South Sudan Conflict
Human Rights Watch said most child soldiers have been recruited forcibly in South Sudan. Pictured: Child soldiers sit with their rifles at a ceremony of the child soldiers disarmament, demobilization and reintegration in Pibor, South Sudan, Feb. 10, 2015. Getty Images/Anadolu Agency

South Sudanese authorities should investigate and prosecute commanders who have recruited children under 18 years of age as soldiers, according to a report released Tuesday by Human Rights Watch (HRW). More than 16,000 children, predominantly between the ages of 15 and 17 years, have worked as child soldiers since the conflict in South Sudan began in 2013, the report said, citing U.N. estimates.

The HRW study, titled “‘We Can Die Too’: Recruitment and Use of Child Soldiers in South Sudan,” found that children were often physically forced onto trucks bound for battles or training camps and coerced into battle just a day or two later. The report was based on interviews with 101 child soldiers, of whom more than one-third said they were recruited at gunpoint.

"I had no experience of holding a gun before," said one boy, cited in the report, who was abducted from school by opposition forces. "They told us this is how you use it ... Then we began fighting."

Generally, boys younger than 14 years worked as cooks or bodyguards for commanders, while the older ones were recruited as child soldiers. Many of the boys who spoke to HRW said they were made to walk for days, sleep in the open and received scant medical attention in case of an injury. Only few child soldiers had received irregular salaries. None of the boys interviewed attended school and all of them said that they would prefer school to a battlefield.

The New York-based nonprofit also called for investigations into two prominent pro-government militia group leaders -- Matthew Puljang and David Yau Yau, among others for the recruitment of child soldiers.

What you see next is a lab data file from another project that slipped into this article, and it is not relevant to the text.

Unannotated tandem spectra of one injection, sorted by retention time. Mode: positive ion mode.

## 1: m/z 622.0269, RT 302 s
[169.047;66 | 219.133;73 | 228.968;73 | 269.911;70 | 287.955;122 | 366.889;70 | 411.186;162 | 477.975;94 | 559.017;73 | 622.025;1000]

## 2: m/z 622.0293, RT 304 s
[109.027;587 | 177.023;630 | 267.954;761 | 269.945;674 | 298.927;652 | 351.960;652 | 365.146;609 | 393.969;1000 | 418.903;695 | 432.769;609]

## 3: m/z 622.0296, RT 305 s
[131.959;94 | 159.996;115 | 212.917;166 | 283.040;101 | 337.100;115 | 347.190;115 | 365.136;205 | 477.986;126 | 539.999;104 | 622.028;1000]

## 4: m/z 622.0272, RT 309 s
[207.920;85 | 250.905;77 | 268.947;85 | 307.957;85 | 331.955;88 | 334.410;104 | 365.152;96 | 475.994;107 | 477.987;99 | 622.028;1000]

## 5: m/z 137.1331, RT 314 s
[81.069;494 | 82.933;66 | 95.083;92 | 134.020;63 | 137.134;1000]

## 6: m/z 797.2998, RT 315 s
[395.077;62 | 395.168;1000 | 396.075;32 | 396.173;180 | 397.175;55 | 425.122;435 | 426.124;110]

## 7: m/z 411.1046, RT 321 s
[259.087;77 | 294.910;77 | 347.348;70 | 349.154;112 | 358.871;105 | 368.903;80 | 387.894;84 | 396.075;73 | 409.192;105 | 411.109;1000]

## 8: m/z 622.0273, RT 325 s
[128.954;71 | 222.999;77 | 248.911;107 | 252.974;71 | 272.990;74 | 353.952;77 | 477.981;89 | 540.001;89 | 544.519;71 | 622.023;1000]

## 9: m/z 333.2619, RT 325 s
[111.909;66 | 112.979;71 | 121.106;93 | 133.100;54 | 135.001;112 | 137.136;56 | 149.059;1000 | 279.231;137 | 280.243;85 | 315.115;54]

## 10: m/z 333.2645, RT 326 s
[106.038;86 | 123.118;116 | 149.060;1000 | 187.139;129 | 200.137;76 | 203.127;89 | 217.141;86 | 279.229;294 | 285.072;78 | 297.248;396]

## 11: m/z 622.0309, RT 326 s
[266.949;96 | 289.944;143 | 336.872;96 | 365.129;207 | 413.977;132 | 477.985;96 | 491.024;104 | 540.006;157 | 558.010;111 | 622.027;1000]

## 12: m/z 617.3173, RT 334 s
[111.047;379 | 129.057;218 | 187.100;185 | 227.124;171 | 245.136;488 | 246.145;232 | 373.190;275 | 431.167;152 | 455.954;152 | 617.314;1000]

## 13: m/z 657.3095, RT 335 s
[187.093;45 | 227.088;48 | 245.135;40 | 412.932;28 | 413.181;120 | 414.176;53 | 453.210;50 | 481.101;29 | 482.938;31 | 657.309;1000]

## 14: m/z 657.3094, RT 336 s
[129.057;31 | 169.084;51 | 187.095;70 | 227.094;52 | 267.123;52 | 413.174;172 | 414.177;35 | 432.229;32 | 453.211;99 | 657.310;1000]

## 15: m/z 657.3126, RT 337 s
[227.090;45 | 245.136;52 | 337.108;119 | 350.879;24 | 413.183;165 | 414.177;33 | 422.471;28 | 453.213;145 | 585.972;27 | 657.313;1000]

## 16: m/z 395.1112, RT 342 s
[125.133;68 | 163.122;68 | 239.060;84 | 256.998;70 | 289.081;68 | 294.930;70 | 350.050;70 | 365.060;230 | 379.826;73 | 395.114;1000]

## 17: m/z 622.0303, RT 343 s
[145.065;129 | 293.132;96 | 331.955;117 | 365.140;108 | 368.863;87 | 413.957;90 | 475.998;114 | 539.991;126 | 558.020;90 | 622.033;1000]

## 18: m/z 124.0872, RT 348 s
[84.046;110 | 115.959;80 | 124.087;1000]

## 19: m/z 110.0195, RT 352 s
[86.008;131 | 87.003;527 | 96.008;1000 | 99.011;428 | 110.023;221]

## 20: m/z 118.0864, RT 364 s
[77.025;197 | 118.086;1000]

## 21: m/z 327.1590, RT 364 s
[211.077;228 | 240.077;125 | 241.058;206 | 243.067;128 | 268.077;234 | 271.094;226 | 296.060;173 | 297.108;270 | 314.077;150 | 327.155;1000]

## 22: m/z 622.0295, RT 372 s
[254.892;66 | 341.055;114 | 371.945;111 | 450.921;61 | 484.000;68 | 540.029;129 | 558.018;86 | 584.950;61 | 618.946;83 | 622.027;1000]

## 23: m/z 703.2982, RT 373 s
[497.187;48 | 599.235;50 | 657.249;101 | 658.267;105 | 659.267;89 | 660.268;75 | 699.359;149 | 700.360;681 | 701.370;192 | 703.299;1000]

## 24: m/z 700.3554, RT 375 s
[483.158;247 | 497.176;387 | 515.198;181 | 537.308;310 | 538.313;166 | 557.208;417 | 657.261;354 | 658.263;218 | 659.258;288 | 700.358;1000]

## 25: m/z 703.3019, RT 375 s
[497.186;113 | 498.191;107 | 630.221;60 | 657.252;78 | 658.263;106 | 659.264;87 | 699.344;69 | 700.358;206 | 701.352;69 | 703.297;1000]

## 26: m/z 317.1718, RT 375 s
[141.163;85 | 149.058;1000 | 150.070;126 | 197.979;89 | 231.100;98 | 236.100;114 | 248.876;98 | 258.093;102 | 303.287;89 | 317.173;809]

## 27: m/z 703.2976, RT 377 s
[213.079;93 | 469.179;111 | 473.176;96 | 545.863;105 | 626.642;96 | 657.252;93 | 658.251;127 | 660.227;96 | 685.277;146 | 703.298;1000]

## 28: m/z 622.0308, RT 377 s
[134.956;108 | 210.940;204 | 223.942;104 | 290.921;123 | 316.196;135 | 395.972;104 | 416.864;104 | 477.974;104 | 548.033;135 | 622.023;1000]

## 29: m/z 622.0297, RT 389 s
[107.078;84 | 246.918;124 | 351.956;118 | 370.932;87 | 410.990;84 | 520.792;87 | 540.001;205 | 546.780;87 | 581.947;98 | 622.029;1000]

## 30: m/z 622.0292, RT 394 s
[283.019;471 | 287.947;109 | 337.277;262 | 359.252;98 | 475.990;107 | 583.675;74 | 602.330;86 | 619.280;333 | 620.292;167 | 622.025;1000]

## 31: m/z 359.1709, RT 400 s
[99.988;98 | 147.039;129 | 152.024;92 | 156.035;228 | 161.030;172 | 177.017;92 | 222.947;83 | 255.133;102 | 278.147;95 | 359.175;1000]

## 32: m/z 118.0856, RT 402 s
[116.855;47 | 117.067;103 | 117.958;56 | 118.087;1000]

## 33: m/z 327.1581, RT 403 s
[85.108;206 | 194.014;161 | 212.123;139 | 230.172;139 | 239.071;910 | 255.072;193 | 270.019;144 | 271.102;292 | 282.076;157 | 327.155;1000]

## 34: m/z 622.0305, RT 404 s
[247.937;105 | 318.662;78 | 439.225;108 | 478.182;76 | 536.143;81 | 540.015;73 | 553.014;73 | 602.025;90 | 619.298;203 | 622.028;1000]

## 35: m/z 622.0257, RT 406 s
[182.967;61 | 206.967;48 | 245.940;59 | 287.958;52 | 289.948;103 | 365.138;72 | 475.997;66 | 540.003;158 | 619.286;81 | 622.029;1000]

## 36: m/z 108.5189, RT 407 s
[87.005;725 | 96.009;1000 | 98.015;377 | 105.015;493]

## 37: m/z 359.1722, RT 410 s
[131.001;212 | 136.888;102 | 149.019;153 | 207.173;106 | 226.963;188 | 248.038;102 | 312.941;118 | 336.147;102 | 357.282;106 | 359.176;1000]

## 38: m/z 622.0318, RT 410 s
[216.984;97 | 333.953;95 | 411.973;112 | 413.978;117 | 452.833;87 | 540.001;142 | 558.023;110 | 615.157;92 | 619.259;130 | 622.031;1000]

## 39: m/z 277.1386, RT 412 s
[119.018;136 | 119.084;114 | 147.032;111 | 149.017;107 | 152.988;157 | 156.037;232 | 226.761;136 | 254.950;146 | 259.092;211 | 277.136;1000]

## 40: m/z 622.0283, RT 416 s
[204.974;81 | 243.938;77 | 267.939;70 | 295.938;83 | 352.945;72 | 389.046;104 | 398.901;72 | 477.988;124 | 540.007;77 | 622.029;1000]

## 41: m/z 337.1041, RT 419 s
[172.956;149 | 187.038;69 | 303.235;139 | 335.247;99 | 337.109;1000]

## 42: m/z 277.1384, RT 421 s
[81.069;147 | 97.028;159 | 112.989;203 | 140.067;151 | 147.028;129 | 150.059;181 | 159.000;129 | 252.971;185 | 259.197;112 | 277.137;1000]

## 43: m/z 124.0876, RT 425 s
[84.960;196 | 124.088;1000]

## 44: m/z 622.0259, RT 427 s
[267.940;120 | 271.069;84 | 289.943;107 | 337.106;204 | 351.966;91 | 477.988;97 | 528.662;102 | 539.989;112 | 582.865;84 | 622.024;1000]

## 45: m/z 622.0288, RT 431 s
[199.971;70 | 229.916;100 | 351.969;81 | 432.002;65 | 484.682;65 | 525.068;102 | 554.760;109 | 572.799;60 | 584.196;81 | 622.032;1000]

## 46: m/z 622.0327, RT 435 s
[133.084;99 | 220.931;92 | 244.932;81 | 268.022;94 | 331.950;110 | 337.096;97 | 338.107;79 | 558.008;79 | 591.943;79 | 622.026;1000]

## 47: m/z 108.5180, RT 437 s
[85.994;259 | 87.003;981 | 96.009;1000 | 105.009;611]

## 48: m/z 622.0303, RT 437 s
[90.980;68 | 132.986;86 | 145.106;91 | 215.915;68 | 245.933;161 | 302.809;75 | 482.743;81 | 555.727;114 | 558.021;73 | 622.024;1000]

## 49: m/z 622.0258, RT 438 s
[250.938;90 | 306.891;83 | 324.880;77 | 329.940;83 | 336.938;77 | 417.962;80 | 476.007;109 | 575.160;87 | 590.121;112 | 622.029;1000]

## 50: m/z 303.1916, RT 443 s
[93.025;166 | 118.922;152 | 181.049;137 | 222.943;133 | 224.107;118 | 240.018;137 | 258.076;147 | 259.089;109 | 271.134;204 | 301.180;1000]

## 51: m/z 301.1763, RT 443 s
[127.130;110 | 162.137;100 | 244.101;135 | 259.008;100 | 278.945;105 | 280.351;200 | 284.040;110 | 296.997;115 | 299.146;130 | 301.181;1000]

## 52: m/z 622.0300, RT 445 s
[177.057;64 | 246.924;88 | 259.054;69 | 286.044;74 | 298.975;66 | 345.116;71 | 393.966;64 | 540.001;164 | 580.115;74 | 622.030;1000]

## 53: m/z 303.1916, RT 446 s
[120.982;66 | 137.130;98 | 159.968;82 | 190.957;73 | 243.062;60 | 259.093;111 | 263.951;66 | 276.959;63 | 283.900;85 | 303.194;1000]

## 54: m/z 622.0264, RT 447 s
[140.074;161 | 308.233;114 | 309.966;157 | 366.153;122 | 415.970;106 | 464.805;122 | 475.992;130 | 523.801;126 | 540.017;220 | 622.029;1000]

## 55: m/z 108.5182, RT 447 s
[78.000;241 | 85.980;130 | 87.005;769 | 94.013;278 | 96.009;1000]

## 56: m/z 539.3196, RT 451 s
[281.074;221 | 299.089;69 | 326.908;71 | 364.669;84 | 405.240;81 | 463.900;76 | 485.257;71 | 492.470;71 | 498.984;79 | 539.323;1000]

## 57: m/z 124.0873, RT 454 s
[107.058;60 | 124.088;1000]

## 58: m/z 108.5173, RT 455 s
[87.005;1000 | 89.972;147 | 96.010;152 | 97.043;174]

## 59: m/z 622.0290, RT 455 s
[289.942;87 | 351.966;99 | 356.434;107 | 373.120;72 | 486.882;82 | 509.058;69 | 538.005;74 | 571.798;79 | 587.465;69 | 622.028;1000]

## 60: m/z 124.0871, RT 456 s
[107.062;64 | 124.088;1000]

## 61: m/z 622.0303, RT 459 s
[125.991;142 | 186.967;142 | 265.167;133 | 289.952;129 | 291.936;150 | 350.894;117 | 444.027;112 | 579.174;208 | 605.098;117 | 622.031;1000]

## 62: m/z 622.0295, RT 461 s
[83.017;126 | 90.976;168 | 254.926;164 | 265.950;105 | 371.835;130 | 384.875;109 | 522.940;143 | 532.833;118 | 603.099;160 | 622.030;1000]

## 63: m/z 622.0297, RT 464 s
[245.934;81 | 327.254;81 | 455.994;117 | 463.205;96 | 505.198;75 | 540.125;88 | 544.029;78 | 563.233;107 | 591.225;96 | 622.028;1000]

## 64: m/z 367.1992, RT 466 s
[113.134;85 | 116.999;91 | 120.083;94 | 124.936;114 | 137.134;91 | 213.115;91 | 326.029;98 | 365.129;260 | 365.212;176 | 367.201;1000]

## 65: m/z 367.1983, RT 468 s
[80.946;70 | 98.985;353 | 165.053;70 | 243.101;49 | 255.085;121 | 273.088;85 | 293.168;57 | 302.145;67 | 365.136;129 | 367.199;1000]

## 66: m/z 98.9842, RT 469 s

The watchdog's report said that many young boys were conditioned to take up arms in order to protect their community and cattle in the face of frequent danger as South Sudanese civilians suffer through the brutal civil war.

"Being part of an armed group afforded them [child soldiers] some protection, and also the opportunity to fight to protect their community or to fulfill their desire for revenge for attacks or abuses," the report said.

South Sudan -- the world's youngest country -- has been in the grips of a complicated power struggle since 2013, after a failed political coup triggered fighting between forces loyal to President Salva Kiir and rebels allied with his former deputy Riek Machar. A peace deal brokered in August has reportedly done little to ease tensions, with both sides accusing the other of violations.

According to U.N estimates, nearly one in five South Sudanese has been displaced by the ongoing conflict.

“South Sudan authorities should call a halt to the massive recruitment and use of children in this conflict, which deepens the decades-old patterns of abuse,” Daniel Bekele, Africa director at HRW, said in the report.